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Growing and maintaining cells in a laboratory-controlled setting is known as cell culture. Numerous scientific disciplines, including cell biology, cancer research, drug discovery, and tissue engineering, greatly benefit from this method.
Researchers choose a specific cell line based on their research objectives. Cell lines can be primary (isolated directly from tissues) or immortalised (can divide indefinitely).
Maintaining sterility is critical to avoid contamination. Researchers use a laminar flow hood or biosafety cabinet to work with cells under sterile conditions. Proper handwashing, lab coats, gloves, and disinfectants are essential.
Cells are grown in specialised culture media that provide essential nutrients, growth factors, and supplements. The choice of media depends on the cell type and research objectives.
Also read:Pluripotent Stem Cell Culture Media: All you need to know
Cells need to be regularly passed to prevent over confluence, which can lead to cell death. Subculturing involves detaching cells from the culture vessel and seeding them into new flasks or plates.
Low temperatures (-80°C or in liquid nitrogen) allow for the long-term storage of cells. Cells are protected from harm caused by freezing and thawing by being treated with cryoprotectants.
Various methods are used to determine cell concentration, including hemocytometers, automated cell counters, and flow cytometry.
Regularly check cells for morphology, growth rate, and contamination. Mycoplasma testing is essential to detect bacterial contamination.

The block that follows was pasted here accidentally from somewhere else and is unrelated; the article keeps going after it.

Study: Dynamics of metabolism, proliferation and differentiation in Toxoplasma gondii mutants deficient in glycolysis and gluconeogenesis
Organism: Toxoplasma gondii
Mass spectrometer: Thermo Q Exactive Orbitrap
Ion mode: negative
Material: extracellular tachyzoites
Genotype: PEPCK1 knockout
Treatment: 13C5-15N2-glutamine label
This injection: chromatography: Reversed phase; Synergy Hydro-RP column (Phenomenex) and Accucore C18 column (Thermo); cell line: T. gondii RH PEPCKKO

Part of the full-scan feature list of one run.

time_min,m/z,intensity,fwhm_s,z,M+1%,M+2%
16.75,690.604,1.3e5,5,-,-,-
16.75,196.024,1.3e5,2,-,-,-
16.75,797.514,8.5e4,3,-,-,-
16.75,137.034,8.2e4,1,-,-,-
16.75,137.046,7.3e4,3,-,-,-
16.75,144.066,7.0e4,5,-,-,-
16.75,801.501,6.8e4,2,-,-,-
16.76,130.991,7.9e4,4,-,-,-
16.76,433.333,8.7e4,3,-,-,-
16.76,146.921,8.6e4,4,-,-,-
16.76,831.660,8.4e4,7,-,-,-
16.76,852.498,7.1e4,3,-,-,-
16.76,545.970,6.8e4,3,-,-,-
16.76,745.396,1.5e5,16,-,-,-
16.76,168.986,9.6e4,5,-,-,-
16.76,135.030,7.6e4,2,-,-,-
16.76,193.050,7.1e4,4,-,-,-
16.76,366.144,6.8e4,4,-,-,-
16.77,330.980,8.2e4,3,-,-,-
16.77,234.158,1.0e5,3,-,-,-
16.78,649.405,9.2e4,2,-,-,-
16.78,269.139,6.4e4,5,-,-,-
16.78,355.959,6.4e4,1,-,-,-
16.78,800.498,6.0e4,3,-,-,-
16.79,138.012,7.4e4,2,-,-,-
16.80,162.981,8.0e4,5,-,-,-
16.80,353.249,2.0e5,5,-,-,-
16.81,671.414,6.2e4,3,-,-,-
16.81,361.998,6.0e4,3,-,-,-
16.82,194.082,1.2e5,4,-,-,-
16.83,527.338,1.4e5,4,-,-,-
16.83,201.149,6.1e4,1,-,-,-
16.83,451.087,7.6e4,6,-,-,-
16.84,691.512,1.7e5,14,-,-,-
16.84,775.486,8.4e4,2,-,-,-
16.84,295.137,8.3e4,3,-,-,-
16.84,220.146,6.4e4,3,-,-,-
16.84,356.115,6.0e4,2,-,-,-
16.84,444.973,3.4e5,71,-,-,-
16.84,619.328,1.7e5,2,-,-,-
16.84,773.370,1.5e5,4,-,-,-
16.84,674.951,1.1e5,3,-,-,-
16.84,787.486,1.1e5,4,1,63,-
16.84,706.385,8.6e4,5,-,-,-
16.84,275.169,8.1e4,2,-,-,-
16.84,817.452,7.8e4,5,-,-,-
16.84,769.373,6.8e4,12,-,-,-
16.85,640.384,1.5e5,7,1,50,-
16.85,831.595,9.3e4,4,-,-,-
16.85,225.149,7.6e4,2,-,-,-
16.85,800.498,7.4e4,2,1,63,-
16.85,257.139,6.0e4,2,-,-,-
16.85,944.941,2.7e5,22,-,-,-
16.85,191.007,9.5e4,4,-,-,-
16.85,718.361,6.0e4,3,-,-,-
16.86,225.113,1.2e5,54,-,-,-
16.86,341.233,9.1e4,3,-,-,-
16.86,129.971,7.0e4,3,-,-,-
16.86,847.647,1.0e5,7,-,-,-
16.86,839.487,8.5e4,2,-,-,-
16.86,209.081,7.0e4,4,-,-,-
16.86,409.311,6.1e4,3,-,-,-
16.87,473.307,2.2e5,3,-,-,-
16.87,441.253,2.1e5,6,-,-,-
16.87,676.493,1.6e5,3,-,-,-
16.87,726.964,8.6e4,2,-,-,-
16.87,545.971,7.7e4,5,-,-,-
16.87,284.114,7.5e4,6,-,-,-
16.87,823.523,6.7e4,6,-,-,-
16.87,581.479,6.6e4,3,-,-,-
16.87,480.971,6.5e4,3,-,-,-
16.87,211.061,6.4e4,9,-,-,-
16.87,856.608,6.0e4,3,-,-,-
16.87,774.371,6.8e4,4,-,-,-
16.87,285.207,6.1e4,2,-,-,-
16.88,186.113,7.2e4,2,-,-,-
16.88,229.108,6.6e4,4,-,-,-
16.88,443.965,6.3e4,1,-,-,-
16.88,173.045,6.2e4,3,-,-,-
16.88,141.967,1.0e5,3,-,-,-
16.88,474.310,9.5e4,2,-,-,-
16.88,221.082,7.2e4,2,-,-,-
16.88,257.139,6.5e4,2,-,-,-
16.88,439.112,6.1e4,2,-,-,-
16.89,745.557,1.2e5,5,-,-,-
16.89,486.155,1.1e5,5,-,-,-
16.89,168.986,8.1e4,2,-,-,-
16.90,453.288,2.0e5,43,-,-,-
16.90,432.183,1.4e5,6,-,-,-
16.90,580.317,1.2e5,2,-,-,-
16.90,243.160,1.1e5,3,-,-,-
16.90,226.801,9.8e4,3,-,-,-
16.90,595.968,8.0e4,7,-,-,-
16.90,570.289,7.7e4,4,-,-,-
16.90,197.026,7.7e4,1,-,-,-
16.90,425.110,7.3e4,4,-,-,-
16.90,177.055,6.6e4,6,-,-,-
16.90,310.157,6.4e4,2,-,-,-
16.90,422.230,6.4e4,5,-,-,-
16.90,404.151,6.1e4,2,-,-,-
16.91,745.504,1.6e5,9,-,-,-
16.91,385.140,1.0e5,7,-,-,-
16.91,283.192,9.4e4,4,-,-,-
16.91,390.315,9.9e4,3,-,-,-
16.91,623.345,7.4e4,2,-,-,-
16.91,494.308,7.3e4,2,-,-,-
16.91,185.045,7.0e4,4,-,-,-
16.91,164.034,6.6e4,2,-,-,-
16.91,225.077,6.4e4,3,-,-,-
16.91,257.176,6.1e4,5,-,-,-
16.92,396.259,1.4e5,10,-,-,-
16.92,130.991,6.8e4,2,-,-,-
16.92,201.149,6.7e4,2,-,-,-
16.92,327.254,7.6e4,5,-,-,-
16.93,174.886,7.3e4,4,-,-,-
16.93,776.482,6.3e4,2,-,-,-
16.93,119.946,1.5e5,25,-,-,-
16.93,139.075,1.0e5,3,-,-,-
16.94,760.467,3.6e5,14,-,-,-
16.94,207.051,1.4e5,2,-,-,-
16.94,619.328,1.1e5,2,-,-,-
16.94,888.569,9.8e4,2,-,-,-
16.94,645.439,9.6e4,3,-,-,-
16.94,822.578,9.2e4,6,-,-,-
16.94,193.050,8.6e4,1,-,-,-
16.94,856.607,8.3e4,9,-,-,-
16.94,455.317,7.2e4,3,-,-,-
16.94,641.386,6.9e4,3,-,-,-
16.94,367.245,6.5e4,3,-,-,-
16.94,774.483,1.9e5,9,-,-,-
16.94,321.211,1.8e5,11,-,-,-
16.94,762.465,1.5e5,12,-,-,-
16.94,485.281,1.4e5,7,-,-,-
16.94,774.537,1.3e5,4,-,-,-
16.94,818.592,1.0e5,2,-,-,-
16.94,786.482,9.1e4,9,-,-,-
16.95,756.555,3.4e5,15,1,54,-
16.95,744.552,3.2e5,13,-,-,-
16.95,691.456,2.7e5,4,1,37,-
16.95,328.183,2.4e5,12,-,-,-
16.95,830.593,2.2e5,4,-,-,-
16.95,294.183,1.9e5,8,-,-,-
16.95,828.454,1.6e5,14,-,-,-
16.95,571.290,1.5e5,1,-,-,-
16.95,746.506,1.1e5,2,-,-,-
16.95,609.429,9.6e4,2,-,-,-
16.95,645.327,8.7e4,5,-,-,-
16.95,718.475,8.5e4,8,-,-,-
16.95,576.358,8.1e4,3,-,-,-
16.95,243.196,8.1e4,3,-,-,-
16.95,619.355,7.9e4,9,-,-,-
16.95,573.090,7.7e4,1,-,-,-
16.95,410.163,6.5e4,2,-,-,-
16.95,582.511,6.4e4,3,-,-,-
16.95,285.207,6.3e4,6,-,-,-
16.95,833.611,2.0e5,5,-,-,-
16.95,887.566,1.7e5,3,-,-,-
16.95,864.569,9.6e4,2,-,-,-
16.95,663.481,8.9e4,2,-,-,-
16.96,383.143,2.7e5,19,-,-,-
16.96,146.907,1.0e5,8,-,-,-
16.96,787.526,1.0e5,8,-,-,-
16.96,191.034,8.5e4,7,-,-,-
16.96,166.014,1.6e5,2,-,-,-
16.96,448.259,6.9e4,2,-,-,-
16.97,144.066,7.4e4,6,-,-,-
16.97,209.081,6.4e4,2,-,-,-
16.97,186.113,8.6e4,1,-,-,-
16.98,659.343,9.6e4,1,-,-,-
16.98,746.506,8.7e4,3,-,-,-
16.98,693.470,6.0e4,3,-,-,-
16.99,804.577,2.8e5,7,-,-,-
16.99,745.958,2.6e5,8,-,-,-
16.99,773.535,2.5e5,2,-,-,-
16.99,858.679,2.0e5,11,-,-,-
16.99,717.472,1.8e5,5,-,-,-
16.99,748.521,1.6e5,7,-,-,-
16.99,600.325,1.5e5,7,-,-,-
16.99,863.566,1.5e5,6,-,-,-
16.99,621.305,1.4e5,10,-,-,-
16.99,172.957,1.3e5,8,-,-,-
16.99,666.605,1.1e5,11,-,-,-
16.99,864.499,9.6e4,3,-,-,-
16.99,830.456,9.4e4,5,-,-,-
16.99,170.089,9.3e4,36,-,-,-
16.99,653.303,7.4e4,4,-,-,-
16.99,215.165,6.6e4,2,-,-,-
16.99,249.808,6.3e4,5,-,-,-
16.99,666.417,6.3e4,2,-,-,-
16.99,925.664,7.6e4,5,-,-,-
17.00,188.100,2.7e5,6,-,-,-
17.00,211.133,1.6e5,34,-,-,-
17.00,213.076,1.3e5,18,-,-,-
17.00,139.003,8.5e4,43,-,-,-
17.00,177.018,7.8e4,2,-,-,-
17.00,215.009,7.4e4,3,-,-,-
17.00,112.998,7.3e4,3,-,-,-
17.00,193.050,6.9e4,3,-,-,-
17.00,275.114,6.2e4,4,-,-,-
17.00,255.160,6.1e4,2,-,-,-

Contamination with bacteria, fungi, or other cell lines can lead to unreliable results. Maintaining sterile technique and routine testing for contaminants is crucial.
Allowing cells to become too confident or passing them too many times can lead to senescence or cell death.
Using expired or low-quality media, sera, or reagents can impact cell health.
Incorrect Temperature and CO2 Levels:
Cells often require specific temperature and CO2 levels. Failure to maintain these conditions can affect cell growth.
Keeping detailed records of passages, media formulations, and experimental conditions is essential for reproducibility.
Maintains temperature, humidity, and CO2 levels for cell growth.
Provides a sterile work environment for handling cells.
Used for observing cell morphology and confluence.
For accurate measurement and transfer of liquids.
Containers for cell growth and experiments.
Used to pellet cells or separate cellular components.
Includes cryovials, liquid nitrogen tanks, and controlled-rate freezers for cell storage.
Hemocytometers, automated cell counters, and flow cytometers.
Sterilizes equipment and media.
Used for working with hazardous materials like certain viral vectors.
Used to warm media and reagents.
Tools for detaching cells from culture vessels.
What are cell culture techniques?
Cell culture is the maintenance and growth of cells of many organisms in vitro in special containers created under temperature, humidity, nutrients, and disease-free conditions. In general terms, cells, tissues and organs that are isolated and stored in the laboratory are considered tissue products.
Cloning and generation of recombinant proteins are two common molecular biology applications of microbial cell culture. In the medical field, they play an important role in the detection, diagnosis, and naming of potential pathogens. Using microbial culture, cells can be grown and divided in a lab under precise laboratory conditions.
Cell culture is one of the most important tools in cell and molecular biology; It provides excellent models for studying the physiology and biochemistry of cells, the effects of drugs and toxins in cells, mutation and carcinogenesis.
For the growth of cells in culture, there are two methods of cell culture, such as a single layer of cells on a substrate (i.e. culture) or free-floating in the medium (the traditional route).